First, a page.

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Coating paper by floating, rod or brush

Writer and photography / Mark L. Eshbaugh

The three most common ways of coating emulsion onto paper are floating the paper, using a coating rod, or brushing it on. An extract from the book Alternative Photography Processes.

Floating Paper
 

1To float paper you will need a glass tray that will only be used for photographic chemistry. Pour your emulsion into the glass tray. Wear gloves at all times.

2Fold two sides of the paper so you can hold the paper flat.

3Hold the paper just above the chemistry and gently drop the paper so that it floats on the surface of the chemistry solution. Be careful that chemistry does not get on the side of the paper facing you.

4Gently lift the paper out of the chemistry. Hold it an angle so that any excess emulsion runs off the paper. Again, be careful that chemistry does not get on the side of the paper facing you.

5Gently lay your paper down emulsion side up. Allow coating to air dry in a dark place or blow dry as needed. Dry paper is ready for use.

Coating rod
 

1After mixing the chemistry coating for the chosen process, place rod in contact with the paper along one edge. Pour chemistry along the center of the rod.

2Without lifting the rod from the paper, gently move it back and forth to spread the chemistry along the rod.

3Then in a gentle glide, drag the chemistry across the page without lifting the rod from the paper, then once back again ending where you began.

4Coating is finished when you have a nice even coat with no puddles on the paper. If you have areas that are puddled and too thick it will stick to the negative and permanently ruin it.

Allow coating to air dry in a dark place or blow dry as needed. Dry paper is ready for use.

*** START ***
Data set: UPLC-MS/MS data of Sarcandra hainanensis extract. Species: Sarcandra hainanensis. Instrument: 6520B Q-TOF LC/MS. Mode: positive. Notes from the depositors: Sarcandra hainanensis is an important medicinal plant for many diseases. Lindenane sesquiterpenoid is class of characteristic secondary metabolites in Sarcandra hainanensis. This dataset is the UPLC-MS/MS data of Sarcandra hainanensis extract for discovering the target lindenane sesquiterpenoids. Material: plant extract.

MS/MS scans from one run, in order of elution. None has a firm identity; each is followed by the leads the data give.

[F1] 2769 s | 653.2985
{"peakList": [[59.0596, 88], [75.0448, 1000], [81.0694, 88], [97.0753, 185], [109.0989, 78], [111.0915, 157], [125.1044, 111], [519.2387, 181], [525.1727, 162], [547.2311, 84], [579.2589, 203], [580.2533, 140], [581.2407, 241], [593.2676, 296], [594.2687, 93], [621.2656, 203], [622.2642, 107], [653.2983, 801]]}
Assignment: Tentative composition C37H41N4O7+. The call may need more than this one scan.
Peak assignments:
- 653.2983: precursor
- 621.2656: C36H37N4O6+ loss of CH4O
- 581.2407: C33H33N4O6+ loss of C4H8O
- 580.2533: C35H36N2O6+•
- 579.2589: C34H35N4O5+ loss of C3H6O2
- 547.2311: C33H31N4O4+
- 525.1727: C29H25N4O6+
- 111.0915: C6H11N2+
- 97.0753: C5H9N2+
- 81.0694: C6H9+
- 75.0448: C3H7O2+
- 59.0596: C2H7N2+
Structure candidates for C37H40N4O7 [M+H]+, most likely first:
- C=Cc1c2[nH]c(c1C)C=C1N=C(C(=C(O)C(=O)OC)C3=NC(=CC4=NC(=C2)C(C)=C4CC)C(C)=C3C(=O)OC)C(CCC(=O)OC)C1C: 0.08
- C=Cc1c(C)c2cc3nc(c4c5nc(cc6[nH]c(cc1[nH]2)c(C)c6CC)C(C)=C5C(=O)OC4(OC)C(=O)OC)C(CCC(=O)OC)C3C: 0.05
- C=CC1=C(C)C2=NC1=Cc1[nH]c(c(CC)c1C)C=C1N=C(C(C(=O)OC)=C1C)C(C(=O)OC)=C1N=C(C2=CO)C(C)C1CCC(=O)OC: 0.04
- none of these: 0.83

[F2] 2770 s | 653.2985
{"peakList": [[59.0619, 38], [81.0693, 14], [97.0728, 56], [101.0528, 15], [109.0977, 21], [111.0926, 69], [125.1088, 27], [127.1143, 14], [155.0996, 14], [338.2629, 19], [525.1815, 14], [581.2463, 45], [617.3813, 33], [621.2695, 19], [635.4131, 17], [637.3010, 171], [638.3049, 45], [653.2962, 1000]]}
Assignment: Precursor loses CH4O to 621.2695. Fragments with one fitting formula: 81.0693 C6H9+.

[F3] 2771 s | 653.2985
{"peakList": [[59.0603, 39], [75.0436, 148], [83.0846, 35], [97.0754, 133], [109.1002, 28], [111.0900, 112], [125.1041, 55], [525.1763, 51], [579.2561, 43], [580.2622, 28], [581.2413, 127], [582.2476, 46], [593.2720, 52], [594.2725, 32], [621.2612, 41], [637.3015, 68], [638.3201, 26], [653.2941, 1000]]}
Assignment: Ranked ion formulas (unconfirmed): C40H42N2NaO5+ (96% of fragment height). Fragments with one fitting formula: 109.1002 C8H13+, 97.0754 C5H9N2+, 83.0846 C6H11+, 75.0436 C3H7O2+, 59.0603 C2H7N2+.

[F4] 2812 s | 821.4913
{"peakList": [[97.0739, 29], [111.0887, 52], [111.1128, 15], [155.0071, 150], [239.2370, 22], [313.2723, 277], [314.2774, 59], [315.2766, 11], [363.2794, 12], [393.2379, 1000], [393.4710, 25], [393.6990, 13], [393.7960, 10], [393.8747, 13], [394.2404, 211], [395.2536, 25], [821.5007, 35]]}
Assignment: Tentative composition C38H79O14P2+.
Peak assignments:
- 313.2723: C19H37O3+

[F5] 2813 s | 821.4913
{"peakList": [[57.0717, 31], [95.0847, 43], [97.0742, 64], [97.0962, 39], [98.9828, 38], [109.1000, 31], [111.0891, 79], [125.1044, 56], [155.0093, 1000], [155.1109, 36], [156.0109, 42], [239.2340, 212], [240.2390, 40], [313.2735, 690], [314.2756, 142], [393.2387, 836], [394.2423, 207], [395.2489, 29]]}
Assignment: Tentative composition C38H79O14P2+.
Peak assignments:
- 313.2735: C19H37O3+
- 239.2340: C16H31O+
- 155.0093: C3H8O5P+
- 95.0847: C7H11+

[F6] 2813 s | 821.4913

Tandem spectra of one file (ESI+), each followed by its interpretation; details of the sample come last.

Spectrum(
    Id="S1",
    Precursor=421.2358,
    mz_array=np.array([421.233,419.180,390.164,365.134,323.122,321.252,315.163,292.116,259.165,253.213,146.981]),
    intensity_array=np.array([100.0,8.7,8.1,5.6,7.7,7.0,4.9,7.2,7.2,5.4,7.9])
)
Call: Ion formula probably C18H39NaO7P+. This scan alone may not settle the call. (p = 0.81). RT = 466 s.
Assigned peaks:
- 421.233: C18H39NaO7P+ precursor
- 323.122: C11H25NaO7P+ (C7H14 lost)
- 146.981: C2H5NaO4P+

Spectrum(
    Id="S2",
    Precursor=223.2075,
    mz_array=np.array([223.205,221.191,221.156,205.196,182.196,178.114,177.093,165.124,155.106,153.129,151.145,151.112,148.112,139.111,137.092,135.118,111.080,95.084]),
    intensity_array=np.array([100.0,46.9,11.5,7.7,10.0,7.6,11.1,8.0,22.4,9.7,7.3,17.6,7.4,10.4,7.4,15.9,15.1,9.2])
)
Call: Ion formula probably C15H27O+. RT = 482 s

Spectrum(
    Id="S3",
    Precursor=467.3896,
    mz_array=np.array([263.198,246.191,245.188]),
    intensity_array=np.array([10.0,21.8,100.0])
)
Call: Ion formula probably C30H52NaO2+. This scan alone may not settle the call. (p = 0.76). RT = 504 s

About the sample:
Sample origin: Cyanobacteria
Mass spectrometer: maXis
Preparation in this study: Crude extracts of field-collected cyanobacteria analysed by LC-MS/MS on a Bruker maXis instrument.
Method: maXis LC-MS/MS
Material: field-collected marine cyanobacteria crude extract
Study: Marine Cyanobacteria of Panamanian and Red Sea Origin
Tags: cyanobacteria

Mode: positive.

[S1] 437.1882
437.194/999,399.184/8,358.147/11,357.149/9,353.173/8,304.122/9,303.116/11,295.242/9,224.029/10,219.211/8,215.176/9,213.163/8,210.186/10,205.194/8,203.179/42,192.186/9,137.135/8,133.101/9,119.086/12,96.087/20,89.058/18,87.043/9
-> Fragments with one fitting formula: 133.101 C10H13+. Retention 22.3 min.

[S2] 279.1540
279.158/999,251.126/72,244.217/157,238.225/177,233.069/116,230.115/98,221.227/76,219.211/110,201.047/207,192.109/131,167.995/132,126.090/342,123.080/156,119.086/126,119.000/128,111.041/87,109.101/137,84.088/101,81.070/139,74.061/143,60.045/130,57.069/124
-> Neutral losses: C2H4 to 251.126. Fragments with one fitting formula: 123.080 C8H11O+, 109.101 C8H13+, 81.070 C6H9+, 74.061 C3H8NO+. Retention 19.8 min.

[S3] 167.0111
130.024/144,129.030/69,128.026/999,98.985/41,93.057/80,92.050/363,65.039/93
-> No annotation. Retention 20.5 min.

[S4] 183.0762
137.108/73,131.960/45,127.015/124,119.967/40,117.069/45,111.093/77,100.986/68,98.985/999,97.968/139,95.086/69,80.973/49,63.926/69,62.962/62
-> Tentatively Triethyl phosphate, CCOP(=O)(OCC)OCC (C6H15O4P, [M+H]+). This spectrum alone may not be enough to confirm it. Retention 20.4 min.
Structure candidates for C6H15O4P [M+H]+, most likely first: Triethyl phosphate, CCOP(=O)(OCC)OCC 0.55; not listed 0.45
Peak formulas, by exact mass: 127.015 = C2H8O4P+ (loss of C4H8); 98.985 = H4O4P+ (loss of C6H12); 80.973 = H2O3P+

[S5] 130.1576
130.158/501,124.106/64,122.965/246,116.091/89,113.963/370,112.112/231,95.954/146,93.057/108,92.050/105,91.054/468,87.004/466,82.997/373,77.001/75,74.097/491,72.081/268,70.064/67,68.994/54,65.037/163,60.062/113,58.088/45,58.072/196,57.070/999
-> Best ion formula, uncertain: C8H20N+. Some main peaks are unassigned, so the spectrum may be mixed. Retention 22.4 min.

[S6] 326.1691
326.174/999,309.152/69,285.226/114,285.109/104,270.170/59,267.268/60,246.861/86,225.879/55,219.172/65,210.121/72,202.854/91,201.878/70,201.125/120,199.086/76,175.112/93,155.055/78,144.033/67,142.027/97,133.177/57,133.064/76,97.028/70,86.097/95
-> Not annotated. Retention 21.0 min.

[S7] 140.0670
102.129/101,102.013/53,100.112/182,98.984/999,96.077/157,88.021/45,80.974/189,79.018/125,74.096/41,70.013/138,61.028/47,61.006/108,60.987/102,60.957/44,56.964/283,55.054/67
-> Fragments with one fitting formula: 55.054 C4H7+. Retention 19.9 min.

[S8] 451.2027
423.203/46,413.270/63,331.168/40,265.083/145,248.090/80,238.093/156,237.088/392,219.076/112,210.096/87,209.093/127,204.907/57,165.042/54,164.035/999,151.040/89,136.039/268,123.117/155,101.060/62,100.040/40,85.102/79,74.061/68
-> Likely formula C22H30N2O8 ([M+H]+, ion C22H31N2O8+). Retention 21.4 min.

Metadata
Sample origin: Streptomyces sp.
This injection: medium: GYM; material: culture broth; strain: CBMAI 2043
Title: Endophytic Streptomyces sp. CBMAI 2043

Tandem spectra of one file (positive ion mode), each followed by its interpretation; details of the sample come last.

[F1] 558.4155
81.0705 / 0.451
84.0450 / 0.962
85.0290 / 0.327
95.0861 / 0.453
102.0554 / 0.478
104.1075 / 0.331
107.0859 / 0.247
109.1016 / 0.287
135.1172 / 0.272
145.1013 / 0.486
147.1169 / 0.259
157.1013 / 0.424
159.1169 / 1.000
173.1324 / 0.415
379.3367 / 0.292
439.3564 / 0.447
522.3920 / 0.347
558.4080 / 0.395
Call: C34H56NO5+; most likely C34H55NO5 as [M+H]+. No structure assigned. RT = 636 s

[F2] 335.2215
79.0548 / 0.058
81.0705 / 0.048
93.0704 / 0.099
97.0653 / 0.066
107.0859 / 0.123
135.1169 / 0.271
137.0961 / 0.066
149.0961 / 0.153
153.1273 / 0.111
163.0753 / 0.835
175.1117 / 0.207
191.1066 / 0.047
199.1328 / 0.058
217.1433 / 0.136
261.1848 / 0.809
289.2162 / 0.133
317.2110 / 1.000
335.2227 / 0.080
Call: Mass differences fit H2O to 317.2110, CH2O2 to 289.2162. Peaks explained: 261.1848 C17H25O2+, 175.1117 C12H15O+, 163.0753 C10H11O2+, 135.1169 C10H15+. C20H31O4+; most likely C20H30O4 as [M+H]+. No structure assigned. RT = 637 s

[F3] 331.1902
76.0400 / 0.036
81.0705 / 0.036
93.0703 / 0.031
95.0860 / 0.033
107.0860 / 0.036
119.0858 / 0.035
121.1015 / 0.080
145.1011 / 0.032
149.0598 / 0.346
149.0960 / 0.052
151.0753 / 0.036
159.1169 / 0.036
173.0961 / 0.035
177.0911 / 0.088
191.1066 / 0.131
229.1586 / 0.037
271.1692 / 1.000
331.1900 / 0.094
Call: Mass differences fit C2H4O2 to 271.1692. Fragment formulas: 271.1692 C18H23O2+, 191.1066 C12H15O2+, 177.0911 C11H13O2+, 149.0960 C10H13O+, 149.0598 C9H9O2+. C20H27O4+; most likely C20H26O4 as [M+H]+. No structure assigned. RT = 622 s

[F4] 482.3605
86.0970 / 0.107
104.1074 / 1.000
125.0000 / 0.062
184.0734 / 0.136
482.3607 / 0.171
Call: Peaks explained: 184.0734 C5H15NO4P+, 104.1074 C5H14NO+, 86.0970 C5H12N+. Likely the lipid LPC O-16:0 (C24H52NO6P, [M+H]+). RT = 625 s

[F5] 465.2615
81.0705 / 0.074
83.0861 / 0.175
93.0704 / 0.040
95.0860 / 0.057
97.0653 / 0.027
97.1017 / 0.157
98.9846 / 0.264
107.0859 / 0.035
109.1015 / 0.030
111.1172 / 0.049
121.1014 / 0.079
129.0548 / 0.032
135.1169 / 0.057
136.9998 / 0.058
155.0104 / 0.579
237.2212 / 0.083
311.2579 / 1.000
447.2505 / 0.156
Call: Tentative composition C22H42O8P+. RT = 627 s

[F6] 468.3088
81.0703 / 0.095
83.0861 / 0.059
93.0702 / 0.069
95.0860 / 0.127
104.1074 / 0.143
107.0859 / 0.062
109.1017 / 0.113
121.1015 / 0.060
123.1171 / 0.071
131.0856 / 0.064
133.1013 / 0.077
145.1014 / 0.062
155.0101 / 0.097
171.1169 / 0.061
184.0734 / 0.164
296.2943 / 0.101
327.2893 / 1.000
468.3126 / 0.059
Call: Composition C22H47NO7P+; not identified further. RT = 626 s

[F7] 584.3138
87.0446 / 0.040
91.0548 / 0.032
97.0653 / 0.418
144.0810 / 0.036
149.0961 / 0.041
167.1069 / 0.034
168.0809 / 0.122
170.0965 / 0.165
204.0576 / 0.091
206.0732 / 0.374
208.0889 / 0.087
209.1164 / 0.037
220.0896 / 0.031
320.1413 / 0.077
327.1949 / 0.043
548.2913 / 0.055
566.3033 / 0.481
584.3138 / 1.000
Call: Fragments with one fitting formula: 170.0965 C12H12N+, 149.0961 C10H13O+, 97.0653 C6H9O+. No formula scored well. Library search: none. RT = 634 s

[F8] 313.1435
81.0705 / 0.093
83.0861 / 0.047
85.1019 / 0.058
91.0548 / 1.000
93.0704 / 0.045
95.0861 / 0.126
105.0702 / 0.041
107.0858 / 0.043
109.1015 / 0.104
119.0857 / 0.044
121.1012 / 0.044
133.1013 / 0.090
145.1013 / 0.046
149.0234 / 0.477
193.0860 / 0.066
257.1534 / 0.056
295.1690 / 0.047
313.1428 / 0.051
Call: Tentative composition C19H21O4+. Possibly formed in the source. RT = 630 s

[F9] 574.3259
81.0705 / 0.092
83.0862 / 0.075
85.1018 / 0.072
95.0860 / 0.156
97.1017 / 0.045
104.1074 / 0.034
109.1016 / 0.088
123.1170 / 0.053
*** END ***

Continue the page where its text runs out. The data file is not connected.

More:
If you have trouble getting the chemistry to spread evenly along the coating rod, it can be helpful to use an oral syringe and dispense the chemistry evenly along the rod.

Brushing Chemistry: Cyanotype and Gum
 

1After mixing the chemistry coating for the chosen process, pour your emulsion mixture in the center of the page.

2Using a foam brush and swift even strokes, spread the chemistry out in all directions.

3The coating is done when the chemistry is spread evenly with no puddles.

Allow coating to air dry in a dark place or blow dry as needed. Dry paper is ready for use.

Brushing Chemistry: Platinum, Ziatype etc
 

Use a hake brush with no metal ferule so that the metal doesn’t interact with your emulsion.

 

1With a pencil mark the outside dimensions of the negative to be printed to indicate area to be coated with chemistry.

2Presoak your brush in distilled water. Remove brush from distilled water bath squeeze until damp (not dripping).

3After mixing the chemistry coating for the chosen process, pour coating mixture into the center of the image area to be coated. Paper can be held down on edges with a bit of tape to keep the page from sliding around.

4Use smooth strokes to spread the chemistry to the marks indicating the negative size. Try to keep the chemistry contained into that area. Some papers allow you to easily over spread the chemistry resulting in a weak print.

5The coating is done when the chemistry is spread evenly with no puddles.

Allow coating to air dry in a dark place or blow dry as needed. Dry paper is ready for use.


Mark L. Eshbaugh is the author of Alternative Photography Processes.

 


Alternative Photography Processes – a worker’s guide
by Mark L. Eshbaugh
A well illustrated book covering many of the alternative photographic processes and techniques.

 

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